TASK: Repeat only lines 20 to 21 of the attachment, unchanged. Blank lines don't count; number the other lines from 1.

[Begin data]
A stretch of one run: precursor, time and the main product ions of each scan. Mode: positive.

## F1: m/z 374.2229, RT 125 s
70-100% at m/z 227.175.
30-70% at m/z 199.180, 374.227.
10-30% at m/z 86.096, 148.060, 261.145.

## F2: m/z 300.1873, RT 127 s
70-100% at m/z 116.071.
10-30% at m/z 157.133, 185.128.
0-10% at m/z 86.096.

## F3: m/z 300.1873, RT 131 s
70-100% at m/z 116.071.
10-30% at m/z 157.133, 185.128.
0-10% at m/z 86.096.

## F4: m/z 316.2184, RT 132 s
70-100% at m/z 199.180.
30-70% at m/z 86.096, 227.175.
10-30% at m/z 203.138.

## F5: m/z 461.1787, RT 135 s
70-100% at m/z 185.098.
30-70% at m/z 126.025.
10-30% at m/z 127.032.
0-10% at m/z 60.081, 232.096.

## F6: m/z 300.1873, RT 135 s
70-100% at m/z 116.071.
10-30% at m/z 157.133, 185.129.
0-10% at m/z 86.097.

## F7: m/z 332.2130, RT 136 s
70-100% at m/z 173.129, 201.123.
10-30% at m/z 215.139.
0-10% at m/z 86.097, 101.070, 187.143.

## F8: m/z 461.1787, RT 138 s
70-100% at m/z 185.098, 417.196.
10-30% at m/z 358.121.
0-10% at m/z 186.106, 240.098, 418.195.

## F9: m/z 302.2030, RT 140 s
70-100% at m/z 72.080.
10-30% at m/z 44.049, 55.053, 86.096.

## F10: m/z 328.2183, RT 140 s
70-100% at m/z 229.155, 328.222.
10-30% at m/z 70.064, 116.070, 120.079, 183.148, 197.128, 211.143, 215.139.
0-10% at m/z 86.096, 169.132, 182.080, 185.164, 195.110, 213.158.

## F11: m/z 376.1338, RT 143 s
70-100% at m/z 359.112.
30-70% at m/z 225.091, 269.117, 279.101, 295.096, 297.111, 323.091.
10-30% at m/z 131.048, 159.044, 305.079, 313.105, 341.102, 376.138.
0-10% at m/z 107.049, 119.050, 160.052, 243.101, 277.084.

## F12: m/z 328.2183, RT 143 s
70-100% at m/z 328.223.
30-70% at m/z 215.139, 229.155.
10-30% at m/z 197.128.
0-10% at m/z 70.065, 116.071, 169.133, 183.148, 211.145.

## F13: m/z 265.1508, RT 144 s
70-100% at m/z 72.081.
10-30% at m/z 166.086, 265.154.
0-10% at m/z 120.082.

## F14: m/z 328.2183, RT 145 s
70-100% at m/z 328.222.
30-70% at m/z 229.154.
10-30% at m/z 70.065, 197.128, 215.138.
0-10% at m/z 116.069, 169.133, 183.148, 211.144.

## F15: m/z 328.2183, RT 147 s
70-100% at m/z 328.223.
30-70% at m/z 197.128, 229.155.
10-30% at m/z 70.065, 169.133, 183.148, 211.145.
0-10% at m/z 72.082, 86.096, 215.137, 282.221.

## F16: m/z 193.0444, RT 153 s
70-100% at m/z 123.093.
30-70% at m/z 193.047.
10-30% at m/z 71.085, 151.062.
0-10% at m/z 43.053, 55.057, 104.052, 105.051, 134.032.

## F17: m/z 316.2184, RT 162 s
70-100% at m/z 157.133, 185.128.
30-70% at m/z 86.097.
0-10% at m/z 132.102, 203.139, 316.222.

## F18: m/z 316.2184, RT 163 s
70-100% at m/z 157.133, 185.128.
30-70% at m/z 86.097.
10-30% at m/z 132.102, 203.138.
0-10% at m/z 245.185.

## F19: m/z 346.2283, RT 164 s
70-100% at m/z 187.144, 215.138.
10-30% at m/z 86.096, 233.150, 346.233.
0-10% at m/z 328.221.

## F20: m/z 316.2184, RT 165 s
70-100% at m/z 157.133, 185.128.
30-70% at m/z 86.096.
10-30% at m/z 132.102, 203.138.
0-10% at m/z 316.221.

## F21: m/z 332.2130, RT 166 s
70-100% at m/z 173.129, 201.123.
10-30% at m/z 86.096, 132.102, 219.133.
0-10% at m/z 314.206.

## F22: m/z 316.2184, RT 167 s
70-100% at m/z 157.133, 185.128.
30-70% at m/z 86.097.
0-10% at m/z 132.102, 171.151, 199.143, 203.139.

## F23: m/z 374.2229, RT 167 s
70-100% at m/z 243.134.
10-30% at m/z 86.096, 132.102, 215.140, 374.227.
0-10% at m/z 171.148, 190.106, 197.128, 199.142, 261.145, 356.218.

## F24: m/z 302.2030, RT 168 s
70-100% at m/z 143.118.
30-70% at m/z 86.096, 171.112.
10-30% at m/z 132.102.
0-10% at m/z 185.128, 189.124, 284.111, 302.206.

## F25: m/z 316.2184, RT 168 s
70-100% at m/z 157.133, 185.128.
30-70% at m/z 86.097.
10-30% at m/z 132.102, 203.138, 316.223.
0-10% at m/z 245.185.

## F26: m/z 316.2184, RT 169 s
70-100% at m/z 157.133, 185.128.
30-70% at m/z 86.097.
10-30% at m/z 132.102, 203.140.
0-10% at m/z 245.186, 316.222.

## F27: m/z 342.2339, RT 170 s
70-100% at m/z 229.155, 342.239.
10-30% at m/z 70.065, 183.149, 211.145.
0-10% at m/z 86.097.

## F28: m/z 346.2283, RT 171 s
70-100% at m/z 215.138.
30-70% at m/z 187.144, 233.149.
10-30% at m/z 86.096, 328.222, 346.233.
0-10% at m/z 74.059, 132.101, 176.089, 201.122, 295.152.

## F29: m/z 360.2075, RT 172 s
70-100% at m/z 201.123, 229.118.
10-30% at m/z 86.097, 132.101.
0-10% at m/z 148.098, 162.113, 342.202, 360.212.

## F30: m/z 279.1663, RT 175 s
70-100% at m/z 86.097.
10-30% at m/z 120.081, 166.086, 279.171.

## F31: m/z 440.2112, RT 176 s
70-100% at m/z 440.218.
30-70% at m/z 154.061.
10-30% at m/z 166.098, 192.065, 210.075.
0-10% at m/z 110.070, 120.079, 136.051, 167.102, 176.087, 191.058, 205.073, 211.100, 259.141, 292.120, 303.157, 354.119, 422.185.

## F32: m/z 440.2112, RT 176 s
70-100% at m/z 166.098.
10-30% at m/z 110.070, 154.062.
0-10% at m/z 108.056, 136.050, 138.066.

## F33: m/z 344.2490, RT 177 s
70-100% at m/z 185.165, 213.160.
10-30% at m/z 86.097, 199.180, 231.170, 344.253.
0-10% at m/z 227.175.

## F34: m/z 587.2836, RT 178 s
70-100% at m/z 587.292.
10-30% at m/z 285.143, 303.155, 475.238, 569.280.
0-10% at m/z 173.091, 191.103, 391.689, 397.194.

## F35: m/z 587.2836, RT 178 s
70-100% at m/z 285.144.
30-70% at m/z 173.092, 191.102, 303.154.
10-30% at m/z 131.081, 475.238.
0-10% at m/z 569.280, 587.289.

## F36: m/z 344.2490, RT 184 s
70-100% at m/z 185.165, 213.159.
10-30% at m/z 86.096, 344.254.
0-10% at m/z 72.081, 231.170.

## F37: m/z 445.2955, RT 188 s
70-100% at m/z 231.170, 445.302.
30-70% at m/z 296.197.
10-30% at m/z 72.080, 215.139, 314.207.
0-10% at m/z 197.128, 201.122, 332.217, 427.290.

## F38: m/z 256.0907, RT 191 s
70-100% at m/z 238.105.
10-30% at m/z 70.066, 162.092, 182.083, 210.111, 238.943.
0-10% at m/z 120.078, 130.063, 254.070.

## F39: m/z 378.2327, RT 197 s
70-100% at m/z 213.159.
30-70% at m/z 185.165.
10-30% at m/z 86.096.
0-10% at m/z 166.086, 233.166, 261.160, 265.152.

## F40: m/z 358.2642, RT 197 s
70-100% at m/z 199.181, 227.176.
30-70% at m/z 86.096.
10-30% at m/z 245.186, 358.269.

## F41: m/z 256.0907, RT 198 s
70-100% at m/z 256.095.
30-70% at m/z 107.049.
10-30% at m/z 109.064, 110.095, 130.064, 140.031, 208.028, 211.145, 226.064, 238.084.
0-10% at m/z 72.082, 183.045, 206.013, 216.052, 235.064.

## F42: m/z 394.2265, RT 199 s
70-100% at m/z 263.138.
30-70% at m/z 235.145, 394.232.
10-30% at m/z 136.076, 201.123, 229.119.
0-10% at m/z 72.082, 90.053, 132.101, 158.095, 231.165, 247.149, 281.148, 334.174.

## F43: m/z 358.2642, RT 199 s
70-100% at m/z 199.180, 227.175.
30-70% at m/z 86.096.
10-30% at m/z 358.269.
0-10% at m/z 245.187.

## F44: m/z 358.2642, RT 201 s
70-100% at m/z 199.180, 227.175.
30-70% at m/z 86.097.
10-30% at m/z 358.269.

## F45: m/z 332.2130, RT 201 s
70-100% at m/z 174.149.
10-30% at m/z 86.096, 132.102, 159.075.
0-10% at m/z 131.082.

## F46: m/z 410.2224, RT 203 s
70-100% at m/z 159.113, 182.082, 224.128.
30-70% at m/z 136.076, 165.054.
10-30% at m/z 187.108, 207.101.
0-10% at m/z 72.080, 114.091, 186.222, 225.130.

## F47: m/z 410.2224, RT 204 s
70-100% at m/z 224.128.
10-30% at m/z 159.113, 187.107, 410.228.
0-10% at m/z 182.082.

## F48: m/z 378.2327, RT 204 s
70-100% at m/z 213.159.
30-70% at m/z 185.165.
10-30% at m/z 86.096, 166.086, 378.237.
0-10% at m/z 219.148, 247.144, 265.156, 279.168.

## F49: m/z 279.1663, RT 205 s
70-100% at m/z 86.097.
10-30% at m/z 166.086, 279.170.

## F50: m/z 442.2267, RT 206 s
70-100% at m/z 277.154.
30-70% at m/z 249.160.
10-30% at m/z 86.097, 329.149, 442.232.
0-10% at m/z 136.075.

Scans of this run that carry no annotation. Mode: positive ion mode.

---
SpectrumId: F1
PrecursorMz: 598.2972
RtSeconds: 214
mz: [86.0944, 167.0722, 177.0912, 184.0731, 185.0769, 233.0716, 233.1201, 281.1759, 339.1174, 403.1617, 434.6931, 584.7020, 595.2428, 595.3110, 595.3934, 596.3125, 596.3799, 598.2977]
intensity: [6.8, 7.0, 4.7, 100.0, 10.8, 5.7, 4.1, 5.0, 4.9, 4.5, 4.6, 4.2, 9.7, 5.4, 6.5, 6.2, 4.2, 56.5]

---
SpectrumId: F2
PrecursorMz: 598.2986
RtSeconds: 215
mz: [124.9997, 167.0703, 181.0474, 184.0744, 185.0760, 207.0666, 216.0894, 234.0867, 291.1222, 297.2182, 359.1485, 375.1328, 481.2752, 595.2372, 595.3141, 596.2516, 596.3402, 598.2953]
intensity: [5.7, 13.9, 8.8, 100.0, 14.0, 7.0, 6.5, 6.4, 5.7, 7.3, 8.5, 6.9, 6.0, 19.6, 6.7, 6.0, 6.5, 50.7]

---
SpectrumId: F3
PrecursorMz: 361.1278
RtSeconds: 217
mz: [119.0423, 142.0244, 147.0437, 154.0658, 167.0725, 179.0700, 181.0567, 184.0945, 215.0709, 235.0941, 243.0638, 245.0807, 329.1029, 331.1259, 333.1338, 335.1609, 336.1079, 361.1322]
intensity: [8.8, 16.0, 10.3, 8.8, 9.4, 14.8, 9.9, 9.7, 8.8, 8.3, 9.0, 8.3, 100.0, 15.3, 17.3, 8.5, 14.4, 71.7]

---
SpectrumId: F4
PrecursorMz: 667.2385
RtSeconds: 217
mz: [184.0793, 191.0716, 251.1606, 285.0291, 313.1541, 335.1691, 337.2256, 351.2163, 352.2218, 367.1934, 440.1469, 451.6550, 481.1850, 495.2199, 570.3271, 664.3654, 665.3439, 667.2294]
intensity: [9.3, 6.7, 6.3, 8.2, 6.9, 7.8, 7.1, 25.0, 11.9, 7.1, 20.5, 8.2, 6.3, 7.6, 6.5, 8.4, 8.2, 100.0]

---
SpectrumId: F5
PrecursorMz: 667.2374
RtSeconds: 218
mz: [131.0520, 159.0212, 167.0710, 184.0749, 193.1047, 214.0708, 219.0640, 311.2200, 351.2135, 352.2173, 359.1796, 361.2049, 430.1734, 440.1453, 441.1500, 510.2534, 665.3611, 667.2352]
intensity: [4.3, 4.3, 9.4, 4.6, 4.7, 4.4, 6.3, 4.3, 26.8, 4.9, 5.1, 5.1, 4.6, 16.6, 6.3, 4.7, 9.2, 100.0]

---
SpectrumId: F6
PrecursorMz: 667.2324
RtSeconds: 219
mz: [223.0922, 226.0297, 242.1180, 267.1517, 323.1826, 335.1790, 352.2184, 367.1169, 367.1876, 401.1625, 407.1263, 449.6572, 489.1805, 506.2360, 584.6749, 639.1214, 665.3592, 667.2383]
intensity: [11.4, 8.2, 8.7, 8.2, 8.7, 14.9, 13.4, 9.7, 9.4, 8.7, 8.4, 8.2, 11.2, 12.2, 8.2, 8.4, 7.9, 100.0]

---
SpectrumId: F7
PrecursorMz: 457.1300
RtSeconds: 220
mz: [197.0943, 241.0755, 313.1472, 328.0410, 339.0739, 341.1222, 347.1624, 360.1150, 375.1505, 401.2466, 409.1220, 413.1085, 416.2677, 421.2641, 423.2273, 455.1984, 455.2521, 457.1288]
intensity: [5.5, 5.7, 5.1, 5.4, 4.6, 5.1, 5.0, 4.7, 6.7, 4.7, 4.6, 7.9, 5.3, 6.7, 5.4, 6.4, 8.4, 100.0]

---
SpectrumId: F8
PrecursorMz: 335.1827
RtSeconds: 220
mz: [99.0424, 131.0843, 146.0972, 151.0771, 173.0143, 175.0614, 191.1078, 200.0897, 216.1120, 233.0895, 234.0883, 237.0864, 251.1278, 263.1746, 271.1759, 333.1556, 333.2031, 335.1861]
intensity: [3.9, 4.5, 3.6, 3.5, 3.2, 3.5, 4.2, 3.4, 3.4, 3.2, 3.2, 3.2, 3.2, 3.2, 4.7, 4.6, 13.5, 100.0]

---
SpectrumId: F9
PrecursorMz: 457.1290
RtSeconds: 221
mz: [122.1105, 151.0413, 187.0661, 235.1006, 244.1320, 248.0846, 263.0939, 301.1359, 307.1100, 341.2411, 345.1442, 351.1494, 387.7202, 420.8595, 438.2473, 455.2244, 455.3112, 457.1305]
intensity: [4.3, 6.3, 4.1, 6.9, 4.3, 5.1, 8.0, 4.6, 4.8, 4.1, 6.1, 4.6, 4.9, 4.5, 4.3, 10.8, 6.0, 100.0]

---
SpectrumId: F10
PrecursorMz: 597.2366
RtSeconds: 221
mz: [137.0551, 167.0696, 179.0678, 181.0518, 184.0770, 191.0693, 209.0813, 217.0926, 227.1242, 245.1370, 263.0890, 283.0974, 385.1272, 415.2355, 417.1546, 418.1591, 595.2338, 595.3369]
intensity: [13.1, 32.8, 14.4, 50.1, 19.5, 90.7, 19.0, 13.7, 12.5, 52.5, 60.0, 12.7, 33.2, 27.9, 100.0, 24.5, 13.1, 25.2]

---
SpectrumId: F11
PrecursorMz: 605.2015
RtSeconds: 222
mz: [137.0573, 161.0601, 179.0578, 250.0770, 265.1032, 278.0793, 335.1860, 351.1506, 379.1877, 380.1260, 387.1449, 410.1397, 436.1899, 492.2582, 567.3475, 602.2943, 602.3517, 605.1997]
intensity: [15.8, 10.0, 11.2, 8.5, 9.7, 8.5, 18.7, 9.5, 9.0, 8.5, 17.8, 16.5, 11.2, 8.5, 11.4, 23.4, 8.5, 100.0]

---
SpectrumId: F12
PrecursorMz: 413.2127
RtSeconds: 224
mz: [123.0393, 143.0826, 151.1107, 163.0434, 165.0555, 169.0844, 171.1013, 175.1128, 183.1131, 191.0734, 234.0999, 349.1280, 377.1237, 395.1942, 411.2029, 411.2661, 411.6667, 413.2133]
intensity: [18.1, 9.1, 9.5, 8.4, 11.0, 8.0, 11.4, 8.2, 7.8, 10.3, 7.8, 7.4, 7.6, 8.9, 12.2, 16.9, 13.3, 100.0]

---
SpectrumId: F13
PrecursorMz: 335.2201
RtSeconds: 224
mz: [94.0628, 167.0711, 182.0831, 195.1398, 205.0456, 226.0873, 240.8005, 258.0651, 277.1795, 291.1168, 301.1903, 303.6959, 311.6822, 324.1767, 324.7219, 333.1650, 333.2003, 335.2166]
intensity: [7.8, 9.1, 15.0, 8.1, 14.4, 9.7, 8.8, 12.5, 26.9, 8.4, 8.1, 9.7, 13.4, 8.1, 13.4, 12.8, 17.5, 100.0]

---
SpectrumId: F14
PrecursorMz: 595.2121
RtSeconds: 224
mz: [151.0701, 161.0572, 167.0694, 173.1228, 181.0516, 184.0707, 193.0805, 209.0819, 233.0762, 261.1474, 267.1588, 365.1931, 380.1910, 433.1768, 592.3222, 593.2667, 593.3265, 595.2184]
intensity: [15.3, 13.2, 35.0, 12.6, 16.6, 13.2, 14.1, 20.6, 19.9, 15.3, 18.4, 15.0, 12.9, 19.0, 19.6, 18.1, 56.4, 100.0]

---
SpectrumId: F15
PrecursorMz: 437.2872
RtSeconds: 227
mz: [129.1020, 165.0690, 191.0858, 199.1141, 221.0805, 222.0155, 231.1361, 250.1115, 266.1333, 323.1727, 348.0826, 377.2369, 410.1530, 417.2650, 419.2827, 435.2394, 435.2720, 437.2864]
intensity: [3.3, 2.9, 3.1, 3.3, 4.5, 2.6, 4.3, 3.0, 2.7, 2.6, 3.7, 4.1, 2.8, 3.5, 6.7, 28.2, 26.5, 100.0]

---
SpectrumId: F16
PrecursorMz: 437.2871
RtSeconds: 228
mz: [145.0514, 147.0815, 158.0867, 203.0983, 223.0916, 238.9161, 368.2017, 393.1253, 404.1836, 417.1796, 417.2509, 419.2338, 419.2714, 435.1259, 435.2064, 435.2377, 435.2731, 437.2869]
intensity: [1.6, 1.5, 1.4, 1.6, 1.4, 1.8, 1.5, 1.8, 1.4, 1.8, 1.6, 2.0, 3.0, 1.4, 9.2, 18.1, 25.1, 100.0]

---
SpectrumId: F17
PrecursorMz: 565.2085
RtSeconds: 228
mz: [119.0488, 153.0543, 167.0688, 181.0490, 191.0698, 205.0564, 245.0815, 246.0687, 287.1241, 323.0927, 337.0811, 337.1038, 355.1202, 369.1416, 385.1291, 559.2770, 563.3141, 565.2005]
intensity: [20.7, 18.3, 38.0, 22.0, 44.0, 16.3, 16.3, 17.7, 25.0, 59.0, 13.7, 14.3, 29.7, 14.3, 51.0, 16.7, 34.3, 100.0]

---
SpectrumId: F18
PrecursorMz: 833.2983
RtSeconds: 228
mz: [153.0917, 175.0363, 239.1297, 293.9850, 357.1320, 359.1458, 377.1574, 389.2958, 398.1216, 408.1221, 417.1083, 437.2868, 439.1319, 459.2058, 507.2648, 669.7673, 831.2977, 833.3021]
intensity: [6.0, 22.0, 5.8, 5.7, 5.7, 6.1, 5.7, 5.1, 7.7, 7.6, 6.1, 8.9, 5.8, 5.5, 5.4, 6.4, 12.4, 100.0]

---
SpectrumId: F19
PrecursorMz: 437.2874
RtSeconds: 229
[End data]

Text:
30-70% at m/z 126.025.
10-30% at m/z 127.032.